Wheat power partnership to tackle greenhouse gas, build resilience

Grain Central October 26, 2020

MAJOR Australian food manufacturers, Kellogg and the Manildra Group, along with researchers at Charles Sturt University and the digital innovation hub Food Agility Cooperative Research Centre (CRC), have joined the Cool Soil Initiative founded by Mars and the Sustainable Food Lab.

The paddock-to-product partnership will connect key players in the supply chain and grain growers to combat greenhouse gas (GHG) emissions and help Australian farmers become more resilient in the face of climate change.

It will see stakeholders along the grain supply chain invest in reducing GHG emissions by supporting 200 farmers across Australia to test and investigate new management practices that deliver a win-win for productivity and sustainability.

Charles Sturt Professor of Food Sustainability and former New South Wales Minister for Primary Industries (2015-2019), Niall Blair, said climate change was one of the biggest challenges facing Australian farmers and improving soil health was one of the top three management priorities on the agenda of growers in the region.

“Over the next three years, if we can achieve a 0.1 per cent increase in soil carbon across 700,000 hectares of land, the impact could be close to removing 1.2 million cars from the road,” he said.

“We’re excited to collaborate in this paddock-to-product partnership, working with industry and grain growers in regional farming systems groups, to improve our understanding of how crop management practices can mitigate GHG emissions on-farm.

“This farmer-first initiative is a prime example of how industry-wide collaboration can offer valuable support to the farming sector as they strive to mitigate GHG emissions and improve soil health, without compromising farm productivity and profitability. The Cool Soil Initiative also provides a framework for the food industry to support farmers as part of their mission to reduce GHG emissions.”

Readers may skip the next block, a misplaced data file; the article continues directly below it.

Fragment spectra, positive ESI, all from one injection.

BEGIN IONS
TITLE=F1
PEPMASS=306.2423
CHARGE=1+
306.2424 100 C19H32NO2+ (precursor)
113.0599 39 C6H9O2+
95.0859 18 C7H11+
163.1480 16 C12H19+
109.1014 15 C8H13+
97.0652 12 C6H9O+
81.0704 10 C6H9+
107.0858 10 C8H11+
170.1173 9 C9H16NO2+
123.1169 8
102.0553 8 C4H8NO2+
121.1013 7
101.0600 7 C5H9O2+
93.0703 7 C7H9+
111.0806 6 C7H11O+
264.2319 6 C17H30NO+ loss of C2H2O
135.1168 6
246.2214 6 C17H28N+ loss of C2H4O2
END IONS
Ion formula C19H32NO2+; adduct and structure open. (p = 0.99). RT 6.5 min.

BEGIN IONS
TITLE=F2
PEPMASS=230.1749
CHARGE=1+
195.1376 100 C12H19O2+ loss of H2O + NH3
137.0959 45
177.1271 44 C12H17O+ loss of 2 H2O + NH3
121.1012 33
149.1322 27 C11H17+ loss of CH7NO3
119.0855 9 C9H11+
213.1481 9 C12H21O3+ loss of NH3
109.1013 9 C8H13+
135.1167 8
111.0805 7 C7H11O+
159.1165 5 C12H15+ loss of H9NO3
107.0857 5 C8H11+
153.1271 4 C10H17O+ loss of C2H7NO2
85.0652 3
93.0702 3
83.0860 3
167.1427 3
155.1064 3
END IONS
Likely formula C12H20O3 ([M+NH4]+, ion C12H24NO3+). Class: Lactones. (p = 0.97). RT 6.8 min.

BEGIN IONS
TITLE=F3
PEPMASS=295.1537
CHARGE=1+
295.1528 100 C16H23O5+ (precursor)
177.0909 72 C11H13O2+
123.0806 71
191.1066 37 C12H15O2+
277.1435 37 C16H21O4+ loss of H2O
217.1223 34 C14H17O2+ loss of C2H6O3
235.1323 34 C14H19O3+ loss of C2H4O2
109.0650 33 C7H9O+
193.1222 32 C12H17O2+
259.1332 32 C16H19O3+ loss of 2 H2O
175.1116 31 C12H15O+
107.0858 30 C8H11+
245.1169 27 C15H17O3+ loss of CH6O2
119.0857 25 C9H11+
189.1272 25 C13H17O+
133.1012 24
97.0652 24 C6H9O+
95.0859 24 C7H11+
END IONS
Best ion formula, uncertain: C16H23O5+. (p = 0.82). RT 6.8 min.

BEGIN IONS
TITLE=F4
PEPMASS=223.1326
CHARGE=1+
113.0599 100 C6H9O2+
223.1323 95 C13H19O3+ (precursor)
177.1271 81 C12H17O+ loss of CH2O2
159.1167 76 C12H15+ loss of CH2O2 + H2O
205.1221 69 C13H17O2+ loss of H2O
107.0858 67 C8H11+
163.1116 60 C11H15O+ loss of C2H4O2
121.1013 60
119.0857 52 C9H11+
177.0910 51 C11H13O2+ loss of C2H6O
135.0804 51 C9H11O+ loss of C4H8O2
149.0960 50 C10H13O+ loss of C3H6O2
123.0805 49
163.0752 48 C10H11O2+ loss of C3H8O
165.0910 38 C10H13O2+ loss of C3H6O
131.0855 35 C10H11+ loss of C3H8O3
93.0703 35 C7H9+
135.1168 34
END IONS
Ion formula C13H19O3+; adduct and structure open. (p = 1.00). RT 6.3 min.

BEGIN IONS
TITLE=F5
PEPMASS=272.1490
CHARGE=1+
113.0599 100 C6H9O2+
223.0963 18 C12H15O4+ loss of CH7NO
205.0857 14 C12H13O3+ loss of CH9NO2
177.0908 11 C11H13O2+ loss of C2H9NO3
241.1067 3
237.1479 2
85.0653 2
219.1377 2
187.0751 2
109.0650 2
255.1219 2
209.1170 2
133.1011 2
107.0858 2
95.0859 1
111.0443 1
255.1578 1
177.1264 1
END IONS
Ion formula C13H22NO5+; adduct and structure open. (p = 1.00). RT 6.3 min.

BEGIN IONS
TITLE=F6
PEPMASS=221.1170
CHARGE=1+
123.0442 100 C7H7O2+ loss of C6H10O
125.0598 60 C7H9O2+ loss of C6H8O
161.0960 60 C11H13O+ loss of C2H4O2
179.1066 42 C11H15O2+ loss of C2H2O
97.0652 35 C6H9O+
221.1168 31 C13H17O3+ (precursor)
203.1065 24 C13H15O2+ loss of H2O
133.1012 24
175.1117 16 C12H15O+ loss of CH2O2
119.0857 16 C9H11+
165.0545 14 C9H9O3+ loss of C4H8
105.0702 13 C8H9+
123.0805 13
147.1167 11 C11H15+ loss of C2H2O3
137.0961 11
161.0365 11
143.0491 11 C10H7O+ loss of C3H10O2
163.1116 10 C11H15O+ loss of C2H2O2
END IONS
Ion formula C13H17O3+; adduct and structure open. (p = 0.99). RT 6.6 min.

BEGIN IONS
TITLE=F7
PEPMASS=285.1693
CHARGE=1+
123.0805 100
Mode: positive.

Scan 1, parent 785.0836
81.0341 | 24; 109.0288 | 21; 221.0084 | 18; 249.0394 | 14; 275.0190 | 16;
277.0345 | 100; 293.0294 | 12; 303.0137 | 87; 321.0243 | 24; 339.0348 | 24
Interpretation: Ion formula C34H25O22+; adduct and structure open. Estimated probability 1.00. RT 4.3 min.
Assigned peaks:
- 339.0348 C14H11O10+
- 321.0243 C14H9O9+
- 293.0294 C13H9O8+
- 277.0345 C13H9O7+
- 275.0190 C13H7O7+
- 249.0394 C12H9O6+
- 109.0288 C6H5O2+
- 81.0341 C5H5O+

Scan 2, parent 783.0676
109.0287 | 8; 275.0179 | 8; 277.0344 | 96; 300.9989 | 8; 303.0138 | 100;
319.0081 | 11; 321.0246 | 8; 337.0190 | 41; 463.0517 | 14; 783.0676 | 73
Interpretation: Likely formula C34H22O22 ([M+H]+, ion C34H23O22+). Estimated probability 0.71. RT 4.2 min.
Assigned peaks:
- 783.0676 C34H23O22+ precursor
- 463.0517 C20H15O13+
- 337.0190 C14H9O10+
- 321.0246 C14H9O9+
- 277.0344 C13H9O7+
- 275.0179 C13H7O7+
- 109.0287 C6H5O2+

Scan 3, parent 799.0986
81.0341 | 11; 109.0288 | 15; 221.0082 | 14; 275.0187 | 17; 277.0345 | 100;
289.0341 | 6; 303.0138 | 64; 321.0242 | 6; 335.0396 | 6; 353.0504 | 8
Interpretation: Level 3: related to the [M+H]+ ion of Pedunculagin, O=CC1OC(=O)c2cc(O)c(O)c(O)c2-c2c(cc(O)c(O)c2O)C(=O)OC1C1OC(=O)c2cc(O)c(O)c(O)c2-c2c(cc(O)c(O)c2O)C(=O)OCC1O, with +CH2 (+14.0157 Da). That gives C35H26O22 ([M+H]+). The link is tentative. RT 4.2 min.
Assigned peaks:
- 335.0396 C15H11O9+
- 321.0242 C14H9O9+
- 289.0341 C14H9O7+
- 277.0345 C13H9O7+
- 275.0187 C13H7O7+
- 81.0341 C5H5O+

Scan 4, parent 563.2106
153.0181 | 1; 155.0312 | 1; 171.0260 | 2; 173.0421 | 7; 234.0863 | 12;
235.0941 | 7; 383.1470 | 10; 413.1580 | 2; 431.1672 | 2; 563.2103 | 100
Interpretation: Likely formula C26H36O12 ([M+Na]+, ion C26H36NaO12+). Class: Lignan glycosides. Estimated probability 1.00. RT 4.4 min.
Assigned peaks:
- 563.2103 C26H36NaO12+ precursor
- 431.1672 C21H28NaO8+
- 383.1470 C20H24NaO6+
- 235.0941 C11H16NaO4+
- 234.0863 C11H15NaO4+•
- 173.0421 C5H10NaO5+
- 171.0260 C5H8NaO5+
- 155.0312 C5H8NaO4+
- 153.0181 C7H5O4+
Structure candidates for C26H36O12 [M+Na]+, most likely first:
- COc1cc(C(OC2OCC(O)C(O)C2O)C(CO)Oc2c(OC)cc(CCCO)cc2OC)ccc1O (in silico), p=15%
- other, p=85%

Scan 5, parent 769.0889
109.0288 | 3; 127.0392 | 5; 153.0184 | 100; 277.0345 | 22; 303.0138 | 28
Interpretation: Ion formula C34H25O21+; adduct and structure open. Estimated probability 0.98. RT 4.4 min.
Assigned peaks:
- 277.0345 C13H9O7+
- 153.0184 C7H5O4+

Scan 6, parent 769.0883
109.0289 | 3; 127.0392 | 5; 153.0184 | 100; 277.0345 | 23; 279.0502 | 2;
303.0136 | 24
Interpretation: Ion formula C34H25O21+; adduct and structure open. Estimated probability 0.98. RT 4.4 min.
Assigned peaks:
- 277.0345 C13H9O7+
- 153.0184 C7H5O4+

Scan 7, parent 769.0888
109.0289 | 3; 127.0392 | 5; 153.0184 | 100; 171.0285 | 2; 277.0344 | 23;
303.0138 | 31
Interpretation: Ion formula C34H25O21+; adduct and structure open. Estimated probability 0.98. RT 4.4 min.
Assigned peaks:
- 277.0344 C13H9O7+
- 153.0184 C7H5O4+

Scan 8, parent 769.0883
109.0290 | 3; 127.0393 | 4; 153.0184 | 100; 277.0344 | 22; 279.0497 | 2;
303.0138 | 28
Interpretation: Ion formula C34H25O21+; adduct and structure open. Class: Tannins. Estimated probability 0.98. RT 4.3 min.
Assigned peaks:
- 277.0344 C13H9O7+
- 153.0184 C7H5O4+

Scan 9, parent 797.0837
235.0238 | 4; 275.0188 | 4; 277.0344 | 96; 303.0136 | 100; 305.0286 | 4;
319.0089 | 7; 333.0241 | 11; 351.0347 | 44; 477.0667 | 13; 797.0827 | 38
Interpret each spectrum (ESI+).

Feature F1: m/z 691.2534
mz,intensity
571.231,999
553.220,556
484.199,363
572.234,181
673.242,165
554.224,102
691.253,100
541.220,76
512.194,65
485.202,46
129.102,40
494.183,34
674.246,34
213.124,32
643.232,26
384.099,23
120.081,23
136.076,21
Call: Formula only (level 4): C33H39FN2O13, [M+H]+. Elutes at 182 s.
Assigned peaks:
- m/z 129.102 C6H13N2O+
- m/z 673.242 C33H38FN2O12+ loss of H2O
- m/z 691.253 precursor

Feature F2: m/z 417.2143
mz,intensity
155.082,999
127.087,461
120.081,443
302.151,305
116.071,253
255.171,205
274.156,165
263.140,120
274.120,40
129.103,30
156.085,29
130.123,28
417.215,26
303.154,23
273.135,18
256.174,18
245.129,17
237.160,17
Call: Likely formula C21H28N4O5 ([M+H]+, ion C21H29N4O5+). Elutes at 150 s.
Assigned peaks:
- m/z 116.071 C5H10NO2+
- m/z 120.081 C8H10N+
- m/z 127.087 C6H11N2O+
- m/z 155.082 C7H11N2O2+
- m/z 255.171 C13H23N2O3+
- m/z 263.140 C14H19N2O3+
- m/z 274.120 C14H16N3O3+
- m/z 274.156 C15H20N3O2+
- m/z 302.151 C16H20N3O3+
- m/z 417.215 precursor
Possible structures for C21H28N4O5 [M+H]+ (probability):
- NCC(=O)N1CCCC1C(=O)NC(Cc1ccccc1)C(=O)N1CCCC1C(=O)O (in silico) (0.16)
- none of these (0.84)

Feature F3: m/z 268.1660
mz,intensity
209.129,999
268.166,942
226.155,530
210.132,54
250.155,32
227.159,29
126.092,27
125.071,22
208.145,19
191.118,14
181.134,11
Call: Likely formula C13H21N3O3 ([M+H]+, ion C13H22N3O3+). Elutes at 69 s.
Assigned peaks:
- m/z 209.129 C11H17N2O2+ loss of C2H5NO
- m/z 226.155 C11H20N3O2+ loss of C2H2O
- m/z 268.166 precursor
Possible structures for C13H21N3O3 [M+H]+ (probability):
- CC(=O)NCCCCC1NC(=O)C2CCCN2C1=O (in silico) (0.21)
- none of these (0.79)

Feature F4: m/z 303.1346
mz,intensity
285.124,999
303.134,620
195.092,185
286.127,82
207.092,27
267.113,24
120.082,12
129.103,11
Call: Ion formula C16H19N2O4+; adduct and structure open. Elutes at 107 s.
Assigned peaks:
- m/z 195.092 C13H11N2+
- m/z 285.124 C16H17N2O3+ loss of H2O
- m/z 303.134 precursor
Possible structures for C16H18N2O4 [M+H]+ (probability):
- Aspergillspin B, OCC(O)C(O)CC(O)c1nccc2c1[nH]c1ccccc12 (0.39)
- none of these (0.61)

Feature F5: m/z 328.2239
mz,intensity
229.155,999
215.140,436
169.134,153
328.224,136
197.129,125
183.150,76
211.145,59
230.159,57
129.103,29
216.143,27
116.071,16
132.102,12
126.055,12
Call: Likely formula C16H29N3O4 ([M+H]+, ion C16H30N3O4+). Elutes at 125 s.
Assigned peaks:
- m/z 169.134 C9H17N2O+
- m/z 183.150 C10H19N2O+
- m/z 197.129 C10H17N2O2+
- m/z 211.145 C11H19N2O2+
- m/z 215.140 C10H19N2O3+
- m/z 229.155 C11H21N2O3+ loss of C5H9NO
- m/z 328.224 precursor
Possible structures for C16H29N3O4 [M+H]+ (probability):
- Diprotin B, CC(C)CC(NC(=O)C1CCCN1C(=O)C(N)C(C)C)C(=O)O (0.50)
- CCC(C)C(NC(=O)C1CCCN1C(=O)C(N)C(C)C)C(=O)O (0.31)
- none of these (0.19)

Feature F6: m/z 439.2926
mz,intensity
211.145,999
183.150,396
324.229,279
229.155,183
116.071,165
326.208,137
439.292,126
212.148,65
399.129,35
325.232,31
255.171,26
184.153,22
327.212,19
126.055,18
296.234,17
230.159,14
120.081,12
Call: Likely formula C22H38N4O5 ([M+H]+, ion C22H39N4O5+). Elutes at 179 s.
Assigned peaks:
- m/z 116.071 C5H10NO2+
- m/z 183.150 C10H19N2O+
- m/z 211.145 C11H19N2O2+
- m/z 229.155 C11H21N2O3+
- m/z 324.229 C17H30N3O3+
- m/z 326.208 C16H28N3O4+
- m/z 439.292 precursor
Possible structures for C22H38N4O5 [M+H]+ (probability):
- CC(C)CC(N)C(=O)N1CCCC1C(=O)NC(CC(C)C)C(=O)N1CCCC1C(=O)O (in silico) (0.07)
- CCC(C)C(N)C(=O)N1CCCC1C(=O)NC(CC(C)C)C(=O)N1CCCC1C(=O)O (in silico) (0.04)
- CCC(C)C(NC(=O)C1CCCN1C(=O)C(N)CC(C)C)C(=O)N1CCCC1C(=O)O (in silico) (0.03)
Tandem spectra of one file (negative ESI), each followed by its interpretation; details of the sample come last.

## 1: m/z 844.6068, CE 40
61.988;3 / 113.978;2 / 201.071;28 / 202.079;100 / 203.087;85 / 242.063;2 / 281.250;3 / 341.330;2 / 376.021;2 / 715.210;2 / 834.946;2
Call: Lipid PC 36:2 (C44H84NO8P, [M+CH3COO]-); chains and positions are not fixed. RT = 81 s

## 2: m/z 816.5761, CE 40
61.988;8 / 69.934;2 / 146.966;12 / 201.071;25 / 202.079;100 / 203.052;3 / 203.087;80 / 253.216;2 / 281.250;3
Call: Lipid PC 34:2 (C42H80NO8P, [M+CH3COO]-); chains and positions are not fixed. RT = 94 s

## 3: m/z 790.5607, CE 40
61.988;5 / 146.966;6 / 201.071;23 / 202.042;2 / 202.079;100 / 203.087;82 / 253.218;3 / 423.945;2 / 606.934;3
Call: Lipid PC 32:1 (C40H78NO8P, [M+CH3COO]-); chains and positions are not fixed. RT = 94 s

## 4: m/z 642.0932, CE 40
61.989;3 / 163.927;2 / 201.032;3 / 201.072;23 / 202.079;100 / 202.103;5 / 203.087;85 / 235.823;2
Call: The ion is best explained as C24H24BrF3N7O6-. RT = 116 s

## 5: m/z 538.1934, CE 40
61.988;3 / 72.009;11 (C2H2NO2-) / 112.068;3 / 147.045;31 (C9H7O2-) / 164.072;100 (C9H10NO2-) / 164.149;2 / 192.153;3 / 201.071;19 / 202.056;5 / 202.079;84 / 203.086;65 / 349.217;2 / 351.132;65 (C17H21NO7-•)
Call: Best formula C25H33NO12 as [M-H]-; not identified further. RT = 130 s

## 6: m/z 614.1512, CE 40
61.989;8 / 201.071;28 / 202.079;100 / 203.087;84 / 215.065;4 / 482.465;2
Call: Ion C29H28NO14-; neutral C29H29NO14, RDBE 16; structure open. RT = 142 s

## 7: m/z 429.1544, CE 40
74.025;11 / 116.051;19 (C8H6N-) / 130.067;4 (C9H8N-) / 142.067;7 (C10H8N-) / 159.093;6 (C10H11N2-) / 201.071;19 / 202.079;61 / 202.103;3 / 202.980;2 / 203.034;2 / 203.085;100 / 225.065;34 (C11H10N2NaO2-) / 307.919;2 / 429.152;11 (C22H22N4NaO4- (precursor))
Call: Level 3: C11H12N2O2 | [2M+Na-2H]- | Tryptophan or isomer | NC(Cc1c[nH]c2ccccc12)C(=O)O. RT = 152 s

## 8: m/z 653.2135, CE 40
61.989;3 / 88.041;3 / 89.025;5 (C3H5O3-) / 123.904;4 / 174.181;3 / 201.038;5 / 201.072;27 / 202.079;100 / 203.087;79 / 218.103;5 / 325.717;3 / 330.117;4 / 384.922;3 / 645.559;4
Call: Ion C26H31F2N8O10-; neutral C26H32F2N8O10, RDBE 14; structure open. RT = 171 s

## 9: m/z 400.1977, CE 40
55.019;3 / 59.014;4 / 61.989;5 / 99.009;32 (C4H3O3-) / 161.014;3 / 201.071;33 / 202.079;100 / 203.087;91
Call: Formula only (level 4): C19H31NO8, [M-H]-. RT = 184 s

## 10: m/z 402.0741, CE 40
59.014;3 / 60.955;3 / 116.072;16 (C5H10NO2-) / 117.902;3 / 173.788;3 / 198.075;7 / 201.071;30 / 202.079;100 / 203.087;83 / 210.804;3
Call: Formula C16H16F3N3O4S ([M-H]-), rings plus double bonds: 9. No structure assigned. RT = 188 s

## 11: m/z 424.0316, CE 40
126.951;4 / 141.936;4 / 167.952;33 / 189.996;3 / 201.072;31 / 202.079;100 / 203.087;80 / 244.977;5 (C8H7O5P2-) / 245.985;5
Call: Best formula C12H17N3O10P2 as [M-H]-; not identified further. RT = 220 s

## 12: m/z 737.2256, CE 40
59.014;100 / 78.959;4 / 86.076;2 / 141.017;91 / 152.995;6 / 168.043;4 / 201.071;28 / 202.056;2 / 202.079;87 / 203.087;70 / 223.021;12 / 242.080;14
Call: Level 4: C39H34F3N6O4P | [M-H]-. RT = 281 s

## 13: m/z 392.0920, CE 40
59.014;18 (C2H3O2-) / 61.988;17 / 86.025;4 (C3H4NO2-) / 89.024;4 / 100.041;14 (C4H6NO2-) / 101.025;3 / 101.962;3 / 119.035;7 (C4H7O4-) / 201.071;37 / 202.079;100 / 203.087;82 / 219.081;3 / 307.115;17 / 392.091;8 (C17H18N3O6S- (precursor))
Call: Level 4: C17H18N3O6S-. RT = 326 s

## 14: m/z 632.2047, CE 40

Founded in 2017 by Mars and the Sustainable Food Lab, the Cool Soil Initiative provides agronomic support to wheat farmers in Australia, with the goal of minimising supply chain GHG emissions.

The program engages with farmers to identify opportunities to reduce inputs (costs) and increase productivity, while also ensuring the long-term health of their most valuable asset – soil. The project is gathering data using online greenhouse gas calculator the Cool Farm Tool to quantify on-farm emissions and to measure and track changes over time.

Manildra Group national sales manager, Murray Newman, said that as one of Australia’s largest purchasers of wheat and a major manufacturer, Manildra was passionate about supporting wheat farmers and doing what it could to integrate sustainable practices in the supply chain.

“Growers recognise the value in sustainable farming which could lead to increased yields, be it through efficient nutrient management, increased soil organic matter or enhanced water-use efficiency,” he said.

Riverina farmers, Craig and Fiona Marshall, Rennie, said they could see their business benefiting by being involved in the project.

“Climate change is a major risk to farming businesses all over the world, this project aims to quantify our greenhouse emissions and identify ways to reduce them so we can do our part in slowing down the pace of climate change,” they said.

“The soil tests performed as part of the project are measuring the carbon in our soils but also measuring other soil factors which may limit crop production so we can identify and ameliorate the problems and hopefully boost production.

“This is a long-term project so we will have the opportunity to track our soils over time and identify changes in response to different farming practices we might try. Soil is a complex living ecosystem and the more we can learn about it the better off we will be.”

The National Farmers Federation (NFF) in August came out in support of an aspirational economy-wide target of reducing net carbon emissions to zero by 2050 (see Grain Central story).

Source: Cool Soil Initiative:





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